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Health Headlines - February 20

Posted Oct 23 2008 2:24pm
Pig Islet Cells Reverse Diabetes in Monkeys

In a finding that may be an important step forward for diabetes treatment, researchers at the University of Minnesota were able to reverse diabetes in monkeys by transplanting insulin-producing cells from pigs.

This "proof of principle" study of a dozen monkeys showed that pig islet cells, which make insulin, can cure diabetes in animals closely related to humans, the Minneapolis Star Tribune reported.

After they received the pig islet cells, the diabetic monkeys survived without insulin shots for up to six months. Some of the monkeys did reject the pig islet cells. The findings appear in the journal Nature Medicine.

The results may prove to be a breakthrough for scientists, who have been trying to determine whether islet cells from one species could be used to control diabetes in another species.

"I would say it's one of the more promising things on the horizon," Dr. Brian Flanagan of the Juvenile Diabetes Research Foundation in New York, told the Star Tribune.

The use of pig islet cells could help make up for the shortage of human islet cells.

"This overcomes the issue of source, so potentially you have an unlimited supply of islets for transplantation. That is a major hurdle to overcome," Flanagan said.

Animal Diseases a Growing Human Health Threat: Experts

Animal diseases that mutate and infect humans are a growing global health threat, scientists warn.

Over the past 25 years, there have been 38 diseases that have made the jump from animals to humans, scientists note. Each year over the past quarter century, at least one new pathogen and numerous variations of existing pathogens have infected humans for the first time, the Associated Press reported.

"Humans have always been attacked by novel pathogens. This process has been going on for millennia. But it does seem to be happening very fast in these modern times," Mark Woolhouse of the University of Edinburgh in Scotland, said at a weekend news conference at the annual meeting of the American Association for the Advancement of Science.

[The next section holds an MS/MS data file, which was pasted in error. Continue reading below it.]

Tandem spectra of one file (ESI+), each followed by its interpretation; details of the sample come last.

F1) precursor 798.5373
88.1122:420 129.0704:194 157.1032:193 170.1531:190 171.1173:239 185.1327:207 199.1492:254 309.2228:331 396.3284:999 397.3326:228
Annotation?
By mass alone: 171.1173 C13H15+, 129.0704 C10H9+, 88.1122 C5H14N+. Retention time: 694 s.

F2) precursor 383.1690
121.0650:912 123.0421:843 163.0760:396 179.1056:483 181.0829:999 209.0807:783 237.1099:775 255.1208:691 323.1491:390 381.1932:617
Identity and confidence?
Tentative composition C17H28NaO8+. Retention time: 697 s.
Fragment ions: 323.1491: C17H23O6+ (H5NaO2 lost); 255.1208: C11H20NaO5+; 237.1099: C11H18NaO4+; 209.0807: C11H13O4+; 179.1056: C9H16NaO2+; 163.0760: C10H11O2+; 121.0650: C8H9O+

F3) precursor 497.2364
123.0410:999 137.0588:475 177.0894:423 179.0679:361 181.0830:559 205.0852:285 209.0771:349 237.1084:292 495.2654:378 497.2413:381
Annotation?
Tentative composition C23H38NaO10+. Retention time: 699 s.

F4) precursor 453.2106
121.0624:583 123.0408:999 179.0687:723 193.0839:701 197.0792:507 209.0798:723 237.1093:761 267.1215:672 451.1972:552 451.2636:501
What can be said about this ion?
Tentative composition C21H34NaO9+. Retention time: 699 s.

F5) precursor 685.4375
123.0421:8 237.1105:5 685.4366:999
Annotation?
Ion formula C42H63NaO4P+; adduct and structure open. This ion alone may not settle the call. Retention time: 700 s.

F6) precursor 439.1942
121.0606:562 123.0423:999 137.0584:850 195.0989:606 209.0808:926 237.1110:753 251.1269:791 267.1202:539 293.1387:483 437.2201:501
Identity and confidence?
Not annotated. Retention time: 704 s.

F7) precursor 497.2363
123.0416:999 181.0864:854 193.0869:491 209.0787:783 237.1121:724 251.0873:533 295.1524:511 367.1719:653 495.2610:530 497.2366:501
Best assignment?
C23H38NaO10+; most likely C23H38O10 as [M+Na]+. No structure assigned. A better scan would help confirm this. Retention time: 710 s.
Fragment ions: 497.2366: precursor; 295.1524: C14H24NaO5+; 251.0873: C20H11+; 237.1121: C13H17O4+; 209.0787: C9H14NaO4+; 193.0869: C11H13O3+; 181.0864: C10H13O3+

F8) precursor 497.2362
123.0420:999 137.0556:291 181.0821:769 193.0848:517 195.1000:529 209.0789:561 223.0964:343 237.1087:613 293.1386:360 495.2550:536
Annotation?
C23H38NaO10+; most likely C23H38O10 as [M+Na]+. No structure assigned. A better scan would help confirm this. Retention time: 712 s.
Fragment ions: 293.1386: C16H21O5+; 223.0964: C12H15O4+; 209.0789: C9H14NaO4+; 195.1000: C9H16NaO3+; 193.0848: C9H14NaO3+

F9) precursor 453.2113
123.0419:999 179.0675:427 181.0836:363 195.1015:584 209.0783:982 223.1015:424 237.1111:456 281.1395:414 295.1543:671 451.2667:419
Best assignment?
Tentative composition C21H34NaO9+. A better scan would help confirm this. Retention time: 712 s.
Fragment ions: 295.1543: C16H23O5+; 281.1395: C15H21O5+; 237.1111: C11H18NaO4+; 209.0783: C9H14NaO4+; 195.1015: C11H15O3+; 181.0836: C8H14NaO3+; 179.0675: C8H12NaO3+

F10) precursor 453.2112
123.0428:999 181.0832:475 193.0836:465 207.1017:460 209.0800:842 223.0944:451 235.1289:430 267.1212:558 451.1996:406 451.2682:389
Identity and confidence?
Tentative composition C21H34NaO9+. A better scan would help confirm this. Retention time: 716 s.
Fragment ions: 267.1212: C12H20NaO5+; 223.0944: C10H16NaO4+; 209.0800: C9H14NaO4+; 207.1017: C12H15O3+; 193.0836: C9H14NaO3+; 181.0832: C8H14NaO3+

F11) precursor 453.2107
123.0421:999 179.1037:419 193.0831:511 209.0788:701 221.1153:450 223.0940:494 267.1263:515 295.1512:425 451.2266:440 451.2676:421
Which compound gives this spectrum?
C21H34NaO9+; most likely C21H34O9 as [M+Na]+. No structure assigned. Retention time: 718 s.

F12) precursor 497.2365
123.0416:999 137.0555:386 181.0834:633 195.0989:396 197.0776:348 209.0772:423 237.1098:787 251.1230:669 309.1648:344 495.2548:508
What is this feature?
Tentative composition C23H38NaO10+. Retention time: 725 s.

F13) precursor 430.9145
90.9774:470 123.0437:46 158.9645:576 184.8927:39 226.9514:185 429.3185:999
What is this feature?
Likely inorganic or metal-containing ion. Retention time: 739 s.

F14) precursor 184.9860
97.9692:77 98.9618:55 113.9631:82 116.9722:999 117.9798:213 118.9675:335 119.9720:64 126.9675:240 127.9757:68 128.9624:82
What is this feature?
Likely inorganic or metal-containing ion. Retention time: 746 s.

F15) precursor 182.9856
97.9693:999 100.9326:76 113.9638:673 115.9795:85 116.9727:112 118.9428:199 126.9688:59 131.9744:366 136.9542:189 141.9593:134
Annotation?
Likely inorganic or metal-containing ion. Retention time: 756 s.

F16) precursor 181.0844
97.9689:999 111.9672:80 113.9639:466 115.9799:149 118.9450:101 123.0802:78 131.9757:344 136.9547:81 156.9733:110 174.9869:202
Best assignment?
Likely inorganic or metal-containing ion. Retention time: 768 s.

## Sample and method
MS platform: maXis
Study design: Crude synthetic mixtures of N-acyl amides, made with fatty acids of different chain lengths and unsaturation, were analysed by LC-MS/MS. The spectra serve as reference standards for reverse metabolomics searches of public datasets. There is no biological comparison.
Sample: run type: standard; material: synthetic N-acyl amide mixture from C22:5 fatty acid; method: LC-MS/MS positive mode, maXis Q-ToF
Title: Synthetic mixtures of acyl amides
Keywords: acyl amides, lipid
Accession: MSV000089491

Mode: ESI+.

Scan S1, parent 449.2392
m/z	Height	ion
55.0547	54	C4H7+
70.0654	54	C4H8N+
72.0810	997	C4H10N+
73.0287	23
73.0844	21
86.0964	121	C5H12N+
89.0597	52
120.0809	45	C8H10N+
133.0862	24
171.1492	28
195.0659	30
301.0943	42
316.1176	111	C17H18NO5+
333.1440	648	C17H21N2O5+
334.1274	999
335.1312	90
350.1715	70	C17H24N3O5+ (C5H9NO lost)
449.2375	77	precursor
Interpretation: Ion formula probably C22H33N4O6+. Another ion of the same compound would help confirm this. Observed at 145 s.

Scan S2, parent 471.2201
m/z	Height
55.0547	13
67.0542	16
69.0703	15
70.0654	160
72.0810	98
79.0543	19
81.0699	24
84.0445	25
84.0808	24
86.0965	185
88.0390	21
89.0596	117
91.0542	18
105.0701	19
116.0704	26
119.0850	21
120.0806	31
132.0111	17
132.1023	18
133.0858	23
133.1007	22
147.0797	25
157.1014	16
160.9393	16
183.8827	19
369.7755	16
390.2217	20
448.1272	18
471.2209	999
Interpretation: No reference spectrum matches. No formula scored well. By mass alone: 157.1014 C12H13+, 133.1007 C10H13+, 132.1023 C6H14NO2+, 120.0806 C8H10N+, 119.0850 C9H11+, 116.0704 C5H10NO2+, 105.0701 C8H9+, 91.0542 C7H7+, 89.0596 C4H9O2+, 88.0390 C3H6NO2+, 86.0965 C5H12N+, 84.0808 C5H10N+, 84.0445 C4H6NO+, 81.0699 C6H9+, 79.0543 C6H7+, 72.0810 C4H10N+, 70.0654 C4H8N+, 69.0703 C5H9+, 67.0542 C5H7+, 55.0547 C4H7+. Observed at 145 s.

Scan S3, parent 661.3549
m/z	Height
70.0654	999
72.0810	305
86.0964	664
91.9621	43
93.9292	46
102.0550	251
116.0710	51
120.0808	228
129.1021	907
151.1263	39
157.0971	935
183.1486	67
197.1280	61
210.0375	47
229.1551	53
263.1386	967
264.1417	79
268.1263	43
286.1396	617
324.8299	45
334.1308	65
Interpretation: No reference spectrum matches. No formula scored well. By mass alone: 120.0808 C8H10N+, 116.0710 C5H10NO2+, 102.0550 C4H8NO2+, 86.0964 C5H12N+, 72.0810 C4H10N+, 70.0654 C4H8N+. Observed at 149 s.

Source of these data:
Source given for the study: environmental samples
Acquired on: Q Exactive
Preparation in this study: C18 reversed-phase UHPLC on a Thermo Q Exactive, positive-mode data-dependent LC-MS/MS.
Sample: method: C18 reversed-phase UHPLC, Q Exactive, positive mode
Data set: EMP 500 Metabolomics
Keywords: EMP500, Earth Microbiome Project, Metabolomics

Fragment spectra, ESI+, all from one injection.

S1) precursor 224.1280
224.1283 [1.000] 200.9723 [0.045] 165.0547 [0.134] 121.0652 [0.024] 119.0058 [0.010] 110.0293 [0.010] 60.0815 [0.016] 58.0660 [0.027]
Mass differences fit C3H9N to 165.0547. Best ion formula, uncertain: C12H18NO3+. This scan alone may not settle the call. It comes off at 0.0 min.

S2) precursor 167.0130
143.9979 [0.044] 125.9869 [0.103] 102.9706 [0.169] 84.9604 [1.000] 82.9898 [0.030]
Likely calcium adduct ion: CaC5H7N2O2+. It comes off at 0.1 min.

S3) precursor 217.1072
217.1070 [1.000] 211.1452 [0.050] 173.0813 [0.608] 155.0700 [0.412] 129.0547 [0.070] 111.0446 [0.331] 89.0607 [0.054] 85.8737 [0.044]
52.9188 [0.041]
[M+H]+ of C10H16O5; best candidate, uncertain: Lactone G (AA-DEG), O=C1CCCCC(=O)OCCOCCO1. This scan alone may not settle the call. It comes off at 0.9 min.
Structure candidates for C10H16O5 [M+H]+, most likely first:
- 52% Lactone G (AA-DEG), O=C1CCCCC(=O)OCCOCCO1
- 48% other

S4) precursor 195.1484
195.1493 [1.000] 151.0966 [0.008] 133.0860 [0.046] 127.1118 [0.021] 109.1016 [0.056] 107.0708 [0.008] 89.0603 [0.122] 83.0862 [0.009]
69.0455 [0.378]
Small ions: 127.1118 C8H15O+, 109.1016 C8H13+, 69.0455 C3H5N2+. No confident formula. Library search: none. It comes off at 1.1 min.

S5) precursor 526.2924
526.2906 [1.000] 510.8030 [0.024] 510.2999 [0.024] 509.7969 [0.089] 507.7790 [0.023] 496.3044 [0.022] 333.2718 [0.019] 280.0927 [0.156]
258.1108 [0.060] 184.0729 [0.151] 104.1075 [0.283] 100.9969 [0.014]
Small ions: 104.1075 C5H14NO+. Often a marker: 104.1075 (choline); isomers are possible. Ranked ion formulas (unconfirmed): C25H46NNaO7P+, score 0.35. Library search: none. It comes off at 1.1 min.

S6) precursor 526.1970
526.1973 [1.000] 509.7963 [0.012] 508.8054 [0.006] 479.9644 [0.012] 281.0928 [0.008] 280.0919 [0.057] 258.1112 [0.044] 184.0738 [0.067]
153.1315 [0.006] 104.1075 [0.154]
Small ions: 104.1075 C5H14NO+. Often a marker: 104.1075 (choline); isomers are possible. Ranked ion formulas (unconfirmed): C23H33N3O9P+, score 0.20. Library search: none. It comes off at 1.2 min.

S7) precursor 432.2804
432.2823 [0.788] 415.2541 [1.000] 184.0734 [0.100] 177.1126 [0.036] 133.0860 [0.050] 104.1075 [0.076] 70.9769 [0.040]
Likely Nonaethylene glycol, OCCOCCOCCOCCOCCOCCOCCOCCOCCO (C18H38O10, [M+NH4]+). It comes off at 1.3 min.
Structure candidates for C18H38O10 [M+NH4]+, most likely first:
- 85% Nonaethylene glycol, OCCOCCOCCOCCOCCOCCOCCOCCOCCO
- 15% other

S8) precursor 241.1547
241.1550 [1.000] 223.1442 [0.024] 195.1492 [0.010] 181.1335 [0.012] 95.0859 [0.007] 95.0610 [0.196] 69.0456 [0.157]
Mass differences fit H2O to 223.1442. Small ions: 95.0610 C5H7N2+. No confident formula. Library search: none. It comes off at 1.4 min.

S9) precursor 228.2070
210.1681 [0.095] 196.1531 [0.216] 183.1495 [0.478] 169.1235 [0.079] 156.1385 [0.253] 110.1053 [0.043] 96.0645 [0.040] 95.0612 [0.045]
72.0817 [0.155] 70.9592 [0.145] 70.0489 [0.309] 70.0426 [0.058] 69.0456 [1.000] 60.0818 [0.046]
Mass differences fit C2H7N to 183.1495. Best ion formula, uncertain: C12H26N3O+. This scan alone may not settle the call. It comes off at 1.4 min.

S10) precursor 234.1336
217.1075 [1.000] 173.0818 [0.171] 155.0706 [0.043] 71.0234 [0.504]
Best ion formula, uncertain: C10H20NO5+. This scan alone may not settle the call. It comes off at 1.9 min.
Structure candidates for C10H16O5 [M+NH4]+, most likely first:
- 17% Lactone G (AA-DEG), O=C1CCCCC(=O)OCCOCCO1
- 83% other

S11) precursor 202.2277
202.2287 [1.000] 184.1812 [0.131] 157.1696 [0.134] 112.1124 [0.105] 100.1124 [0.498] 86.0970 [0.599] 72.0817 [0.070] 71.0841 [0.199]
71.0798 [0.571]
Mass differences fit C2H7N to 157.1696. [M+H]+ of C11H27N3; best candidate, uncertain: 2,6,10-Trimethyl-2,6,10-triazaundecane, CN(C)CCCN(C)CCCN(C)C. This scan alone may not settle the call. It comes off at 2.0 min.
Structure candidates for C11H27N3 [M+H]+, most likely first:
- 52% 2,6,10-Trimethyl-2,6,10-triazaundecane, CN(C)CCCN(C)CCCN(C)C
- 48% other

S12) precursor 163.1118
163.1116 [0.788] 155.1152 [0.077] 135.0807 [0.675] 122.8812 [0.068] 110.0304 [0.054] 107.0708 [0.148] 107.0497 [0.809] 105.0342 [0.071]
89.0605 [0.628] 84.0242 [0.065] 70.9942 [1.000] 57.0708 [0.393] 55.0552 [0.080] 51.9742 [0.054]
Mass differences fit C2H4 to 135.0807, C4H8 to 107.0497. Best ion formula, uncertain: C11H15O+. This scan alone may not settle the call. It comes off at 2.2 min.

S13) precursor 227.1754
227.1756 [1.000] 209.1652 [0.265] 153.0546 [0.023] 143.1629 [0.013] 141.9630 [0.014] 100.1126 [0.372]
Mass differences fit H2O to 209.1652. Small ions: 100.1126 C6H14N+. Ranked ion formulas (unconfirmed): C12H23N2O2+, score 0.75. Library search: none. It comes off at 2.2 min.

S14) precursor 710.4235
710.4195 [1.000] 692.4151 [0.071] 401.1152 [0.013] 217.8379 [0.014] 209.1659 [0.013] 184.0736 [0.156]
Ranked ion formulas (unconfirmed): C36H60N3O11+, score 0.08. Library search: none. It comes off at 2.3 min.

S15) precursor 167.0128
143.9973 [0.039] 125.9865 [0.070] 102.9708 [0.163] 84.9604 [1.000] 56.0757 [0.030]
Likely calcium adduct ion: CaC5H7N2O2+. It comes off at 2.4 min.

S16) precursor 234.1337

Factors influencing increased animal-to-human disease transmission may include human interaction with the environment in a world that's more densely populated and growing warmer, along with faster, more extensive travel, the AP reported.

While most diseases that jump from animals to humans never cause pandemics, experts are increasingly worried that the H5N1 bird flu virus could mutate into a form that's easily transmitted between humans and cause a pandemic.

Chocolate Makers Target Health Food Market

Recent reports that flavanol antioxidants in dark chocolate might boost heart health are leading U.S. candy companies to produce a line of premium (and pricey) bars aimed at the health-conscious, the Associated Press reported Sunday.

Mars, Inc. -- which makes the Milky Way and Snickers bars -- plans to roll out its new CocoaVia line of flavanol-rich dark chocolate next month. The products will also be enriched with vitamins and injected with cholesterol-busting plant sterols.

Chocolate "is the number one flavor ingredient in the world," Mars' vice president of marketing, Jimmy Cass, told the AP. "Heart health is the No. 1 concern of adults over the age of 40 in every civilized nation. Putting those two together is automatically a big idea."

Not so fast, some nutrition experts say. "CocoaVia's benefits are still unproven," said researchers at University of California-Berkeley, who published their own analysis of CocoaVia in the university's Wellness Letter. "Eat it only if you like it and are willing to pay the premium price," they advised.